There has been lots of discussion and debate on the Traveler in recent months over the size of the National Park System as well as the propriety of some of the units in that system. Most recently, a reader took issue with a piece looking at Fort Vancouver National Historic Site that questioned what the goal of the historic site really was.
We don't often take sides, but when we do, you can find our position here.
Fewer than 100 miles separate Big Cypress National Preserve in Florida from Biscayne National Park, yet when it comes to views on preservation the two parks are light-years apart.bicy-donahue_wilderness_survey.pdf
Is that number, $2.5 million, accurate, Budweiser, or is there a zero missing? I mean, you get to be a proud partner of the world's most incredible national park system for two years, get to have your corporate logo on the same page as the National Park Service arrowhead, and all it costs you is $2.5 million?
On a day set aside to celebrate the Earth and the environmental movement, the Interior Department and National Park Service gave us dollars and cents.
There are at least 75 million reasons why the U.S. Senate should either fully fund the national park projects contained within the defense authorization bill, or strip them out.
Confusion, misspoken words, and fear mongering swept the public lands landscape this past week following word that the U.S. Forest Service was planning to squash your right to snap a photo in the woods if you didn't pony up $1,500 for a picture-taking permit. The uproar stemmed from a poorly worded Federal Register notice, and was fanned by media worried about their First Amendment rights and very possibly by federal government critics.
Traveler's View: National Park Service Logos Lack Creativity, Fail To Celebrate "America's Best Idea"
National parks, it's held up, are "America's best idea," but logos chosen for the National Park Service to celebrate its centennial and to use in other venues fail to reflect that belief. Indeed, they ignore the rich heritage and beauty of the National Park System in a curious attempt to "engage and connect with new audiences."
At Yellowstone and Grand Teton national parks, the National Park Service should welcome a discussion into a form of backcountry travel that, if properly managed, need not alter the decades-long experience of visiting these two magnificent parks, but rather enhance it for a small number of wilderness travelers.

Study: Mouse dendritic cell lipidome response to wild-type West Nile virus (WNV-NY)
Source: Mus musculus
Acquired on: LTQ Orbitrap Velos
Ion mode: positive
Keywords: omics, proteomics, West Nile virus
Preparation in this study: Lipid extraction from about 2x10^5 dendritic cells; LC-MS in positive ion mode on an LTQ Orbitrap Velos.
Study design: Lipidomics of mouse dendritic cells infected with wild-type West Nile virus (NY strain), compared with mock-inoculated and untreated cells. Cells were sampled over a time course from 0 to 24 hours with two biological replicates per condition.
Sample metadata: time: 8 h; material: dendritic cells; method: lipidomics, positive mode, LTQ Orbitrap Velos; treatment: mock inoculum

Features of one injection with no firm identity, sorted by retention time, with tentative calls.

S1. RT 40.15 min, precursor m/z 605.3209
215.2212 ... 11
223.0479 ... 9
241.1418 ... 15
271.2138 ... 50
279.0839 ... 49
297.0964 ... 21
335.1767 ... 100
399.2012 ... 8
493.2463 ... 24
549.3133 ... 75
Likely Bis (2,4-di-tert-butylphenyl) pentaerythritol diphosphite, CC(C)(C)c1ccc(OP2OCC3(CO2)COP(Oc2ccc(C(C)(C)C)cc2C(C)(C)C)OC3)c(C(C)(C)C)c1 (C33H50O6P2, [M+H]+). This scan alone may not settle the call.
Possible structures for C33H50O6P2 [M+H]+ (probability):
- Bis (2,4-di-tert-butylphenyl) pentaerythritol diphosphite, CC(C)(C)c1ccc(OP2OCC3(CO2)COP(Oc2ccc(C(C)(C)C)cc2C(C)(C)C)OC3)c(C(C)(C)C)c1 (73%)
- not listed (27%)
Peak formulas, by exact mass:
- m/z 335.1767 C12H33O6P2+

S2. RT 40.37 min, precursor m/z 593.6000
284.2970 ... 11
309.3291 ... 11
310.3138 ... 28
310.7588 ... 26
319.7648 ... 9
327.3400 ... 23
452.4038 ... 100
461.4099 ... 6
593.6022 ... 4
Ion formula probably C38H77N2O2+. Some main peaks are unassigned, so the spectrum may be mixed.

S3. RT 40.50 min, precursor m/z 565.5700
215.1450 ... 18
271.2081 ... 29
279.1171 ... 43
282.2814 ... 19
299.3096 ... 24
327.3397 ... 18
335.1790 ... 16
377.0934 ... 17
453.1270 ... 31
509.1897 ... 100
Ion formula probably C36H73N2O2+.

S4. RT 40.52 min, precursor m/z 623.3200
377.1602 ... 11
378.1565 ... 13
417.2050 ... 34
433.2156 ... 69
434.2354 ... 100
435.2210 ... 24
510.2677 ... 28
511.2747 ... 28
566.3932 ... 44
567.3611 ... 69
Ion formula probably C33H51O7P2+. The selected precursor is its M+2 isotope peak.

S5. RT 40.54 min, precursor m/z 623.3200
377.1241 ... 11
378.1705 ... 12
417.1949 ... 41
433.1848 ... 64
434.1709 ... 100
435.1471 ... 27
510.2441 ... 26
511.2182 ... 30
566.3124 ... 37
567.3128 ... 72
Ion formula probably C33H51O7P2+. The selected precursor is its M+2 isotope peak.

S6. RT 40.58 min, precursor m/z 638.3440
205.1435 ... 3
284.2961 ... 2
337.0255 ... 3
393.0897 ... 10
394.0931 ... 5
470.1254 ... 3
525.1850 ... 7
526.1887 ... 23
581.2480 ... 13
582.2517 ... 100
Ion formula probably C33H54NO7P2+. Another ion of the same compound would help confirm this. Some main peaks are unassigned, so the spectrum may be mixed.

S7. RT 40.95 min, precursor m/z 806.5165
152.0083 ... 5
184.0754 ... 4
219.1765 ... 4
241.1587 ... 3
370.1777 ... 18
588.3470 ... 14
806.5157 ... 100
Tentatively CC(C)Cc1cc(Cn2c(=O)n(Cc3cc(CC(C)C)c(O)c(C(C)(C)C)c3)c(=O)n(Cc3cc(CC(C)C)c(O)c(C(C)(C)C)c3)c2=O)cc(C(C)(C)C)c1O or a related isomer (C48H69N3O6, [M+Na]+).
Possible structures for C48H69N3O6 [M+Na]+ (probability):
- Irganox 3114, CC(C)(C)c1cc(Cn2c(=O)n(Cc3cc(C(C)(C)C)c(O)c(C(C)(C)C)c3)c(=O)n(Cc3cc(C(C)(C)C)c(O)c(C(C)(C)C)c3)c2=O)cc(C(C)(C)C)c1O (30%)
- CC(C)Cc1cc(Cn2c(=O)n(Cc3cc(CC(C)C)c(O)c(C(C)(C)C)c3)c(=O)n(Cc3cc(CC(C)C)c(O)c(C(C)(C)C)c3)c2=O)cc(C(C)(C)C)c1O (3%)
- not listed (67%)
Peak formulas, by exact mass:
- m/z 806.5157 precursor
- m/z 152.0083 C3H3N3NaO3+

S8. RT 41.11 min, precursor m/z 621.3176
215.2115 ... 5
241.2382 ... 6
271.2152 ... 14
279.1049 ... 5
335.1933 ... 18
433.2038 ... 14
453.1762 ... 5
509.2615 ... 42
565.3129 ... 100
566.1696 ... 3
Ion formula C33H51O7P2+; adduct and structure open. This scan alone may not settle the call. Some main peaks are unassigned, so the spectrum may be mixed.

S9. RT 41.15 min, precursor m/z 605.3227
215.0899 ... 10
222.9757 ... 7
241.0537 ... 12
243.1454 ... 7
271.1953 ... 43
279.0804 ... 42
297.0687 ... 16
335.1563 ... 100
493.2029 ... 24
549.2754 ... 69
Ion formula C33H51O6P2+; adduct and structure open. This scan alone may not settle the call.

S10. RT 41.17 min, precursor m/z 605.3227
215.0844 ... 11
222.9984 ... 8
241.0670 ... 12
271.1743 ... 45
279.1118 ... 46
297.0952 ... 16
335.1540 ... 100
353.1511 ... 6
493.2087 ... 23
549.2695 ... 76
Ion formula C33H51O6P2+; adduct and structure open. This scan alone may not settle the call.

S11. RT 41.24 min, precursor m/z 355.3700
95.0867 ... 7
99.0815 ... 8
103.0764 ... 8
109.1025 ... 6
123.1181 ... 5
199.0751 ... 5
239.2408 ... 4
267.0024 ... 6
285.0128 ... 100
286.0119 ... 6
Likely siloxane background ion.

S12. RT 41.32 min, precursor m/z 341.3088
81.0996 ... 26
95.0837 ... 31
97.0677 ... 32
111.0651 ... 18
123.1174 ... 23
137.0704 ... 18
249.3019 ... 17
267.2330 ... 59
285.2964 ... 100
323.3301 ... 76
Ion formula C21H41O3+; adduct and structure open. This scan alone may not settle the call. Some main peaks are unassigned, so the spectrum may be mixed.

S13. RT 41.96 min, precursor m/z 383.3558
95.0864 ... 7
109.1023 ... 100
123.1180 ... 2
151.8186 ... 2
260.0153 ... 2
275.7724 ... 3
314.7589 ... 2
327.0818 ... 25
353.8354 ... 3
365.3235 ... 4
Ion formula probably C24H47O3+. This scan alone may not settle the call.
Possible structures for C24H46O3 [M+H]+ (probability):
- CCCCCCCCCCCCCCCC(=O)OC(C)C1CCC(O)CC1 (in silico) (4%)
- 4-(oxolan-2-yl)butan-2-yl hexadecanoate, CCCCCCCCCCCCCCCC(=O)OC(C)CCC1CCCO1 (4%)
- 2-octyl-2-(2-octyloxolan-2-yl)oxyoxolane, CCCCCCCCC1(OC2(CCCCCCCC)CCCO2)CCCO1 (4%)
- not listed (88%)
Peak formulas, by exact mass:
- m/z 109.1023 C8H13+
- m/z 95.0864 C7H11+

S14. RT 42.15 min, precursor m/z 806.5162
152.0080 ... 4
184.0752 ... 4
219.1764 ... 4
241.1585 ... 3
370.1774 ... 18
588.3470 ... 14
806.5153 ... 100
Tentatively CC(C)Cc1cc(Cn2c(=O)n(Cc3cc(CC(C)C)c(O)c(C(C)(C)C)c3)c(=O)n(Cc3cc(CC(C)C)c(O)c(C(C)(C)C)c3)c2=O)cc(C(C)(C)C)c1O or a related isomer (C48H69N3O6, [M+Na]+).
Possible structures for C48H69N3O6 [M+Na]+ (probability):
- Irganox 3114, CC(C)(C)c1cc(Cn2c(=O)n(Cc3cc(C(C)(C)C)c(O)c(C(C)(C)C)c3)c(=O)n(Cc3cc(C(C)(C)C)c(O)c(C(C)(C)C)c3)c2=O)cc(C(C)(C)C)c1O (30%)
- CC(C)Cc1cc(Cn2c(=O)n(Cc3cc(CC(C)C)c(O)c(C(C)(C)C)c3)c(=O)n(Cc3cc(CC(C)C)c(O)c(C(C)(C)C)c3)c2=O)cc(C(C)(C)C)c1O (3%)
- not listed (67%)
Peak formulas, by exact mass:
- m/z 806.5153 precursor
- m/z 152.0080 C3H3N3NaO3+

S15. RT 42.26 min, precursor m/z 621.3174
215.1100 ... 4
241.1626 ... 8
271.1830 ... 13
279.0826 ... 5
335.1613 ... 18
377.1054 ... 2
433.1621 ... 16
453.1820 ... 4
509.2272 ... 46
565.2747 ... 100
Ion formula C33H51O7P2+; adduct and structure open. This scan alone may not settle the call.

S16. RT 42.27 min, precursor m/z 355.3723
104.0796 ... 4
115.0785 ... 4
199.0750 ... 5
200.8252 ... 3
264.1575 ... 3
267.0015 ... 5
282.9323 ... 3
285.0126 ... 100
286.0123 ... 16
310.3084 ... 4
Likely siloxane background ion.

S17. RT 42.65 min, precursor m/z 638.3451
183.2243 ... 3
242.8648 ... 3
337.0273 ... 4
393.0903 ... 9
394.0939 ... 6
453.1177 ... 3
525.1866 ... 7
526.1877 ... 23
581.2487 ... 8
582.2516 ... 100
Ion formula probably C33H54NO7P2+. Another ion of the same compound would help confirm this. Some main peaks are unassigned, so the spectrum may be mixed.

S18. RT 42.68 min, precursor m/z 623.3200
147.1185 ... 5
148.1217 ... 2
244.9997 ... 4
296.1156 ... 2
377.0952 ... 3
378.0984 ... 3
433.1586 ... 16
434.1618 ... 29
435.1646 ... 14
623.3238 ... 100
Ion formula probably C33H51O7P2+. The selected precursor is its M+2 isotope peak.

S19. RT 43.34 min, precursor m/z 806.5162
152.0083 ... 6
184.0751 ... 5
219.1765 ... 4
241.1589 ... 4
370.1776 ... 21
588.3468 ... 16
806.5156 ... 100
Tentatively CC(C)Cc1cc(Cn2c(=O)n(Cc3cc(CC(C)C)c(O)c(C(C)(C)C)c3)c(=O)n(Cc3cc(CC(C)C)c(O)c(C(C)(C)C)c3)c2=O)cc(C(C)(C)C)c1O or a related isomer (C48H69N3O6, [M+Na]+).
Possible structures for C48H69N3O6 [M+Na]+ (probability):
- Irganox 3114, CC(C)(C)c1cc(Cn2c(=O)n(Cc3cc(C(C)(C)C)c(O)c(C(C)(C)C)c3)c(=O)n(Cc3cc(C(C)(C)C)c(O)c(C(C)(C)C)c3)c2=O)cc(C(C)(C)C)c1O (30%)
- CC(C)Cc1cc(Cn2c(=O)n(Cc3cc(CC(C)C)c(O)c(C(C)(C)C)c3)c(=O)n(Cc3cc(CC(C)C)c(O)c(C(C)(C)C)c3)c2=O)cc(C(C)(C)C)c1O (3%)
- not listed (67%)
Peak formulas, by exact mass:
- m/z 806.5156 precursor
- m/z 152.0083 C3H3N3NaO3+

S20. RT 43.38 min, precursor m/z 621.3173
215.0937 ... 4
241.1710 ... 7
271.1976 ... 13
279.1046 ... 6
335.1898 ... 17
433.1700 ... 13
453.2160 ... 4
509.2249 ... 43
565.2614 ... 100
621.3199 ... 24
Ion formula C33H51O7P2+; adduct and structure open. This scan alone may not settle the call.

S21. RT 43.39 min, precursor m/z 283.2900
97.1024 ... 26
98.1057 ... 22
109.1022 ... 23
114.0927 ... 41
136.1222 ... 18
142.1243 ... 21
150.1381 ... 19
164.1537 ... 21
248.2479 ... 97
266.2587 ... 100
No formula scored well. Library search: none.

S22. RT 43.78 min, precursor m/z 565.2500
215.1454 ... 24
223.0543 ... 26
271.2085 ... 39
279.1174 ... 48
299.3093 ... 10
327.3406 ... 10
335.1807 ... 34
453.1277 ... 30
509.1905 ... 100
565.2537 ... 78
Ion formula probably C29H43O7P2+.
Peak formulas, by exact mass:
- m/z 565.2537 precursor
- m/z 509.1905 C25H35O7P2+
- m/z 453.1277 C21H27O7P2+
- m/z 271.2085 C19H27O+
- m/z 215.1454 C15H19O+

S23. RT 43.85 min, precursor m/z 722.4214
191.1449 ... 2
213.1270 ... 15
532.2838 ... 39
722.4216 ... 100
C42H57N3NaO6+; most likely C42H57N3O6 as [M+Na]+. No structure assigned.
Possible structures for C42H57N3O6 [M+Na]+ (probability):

Did you hear the news? National parks, those wondrous and scenic expanses of Nature's eye candy, those wild and rumpled landscapes that test your skills and will kill you if you're not careful and prepared, or maybe just in the wrong place at the wrong time, are boring. They've been transformed -- or, perhaps, kept since their creation -- as "drive-through museums."
Bryce Canyon National Park officials, rather than forcing private equestrians to pay a guide to lead them on trail rides, should see the marketing and PR value in having rangers saddle up to lead rides much as they lead hikes, for free.
U.S. Rep. Jason Smith is misguided in thinking tourism would be helped by transforming Ozark National Scenic Riverways into a Missouri state park.
At National Parks Traveler, we don't profess to have all the answers to issues and controversies swirling about the National Park System. But there were a handful of times in 2013 when we felt it necessary to raise concerns about what was transpiring in the parks.
The National Park Service has a serious image problem, part of it earned, and part of it manufactured, that it needs to address.
Traveler's View: Congress, National Park Service Need To Restructure Fees For Centennial Celebration
"Mountaineers are always free" is West Virginia's state motto, but that sentiment is getting harder and harder to find in the National Park System, where an imbalance in fee structures charges you for sleeping on the bare ground but not for burning gas as you negotiate the 11-mile loop of Cades Cove.
While the National Park Service is moving ahead to test expanded cellphone and Wi-Fi service in some units of the National Park System, it should consider that testing carefully and measure it against the relative solitude and release from the seemingly nonstop attention wireless technology can demand that park visits provide.
Traveler's View: National Park Service Is Sending Conflicting Messages Concerning Bike Race At Colorado National Monument
Sadly, in less than four months the National Park Service seemingly has reversed itself and cracked open the door to a professional bicycle race climbing through Colorado National Monument.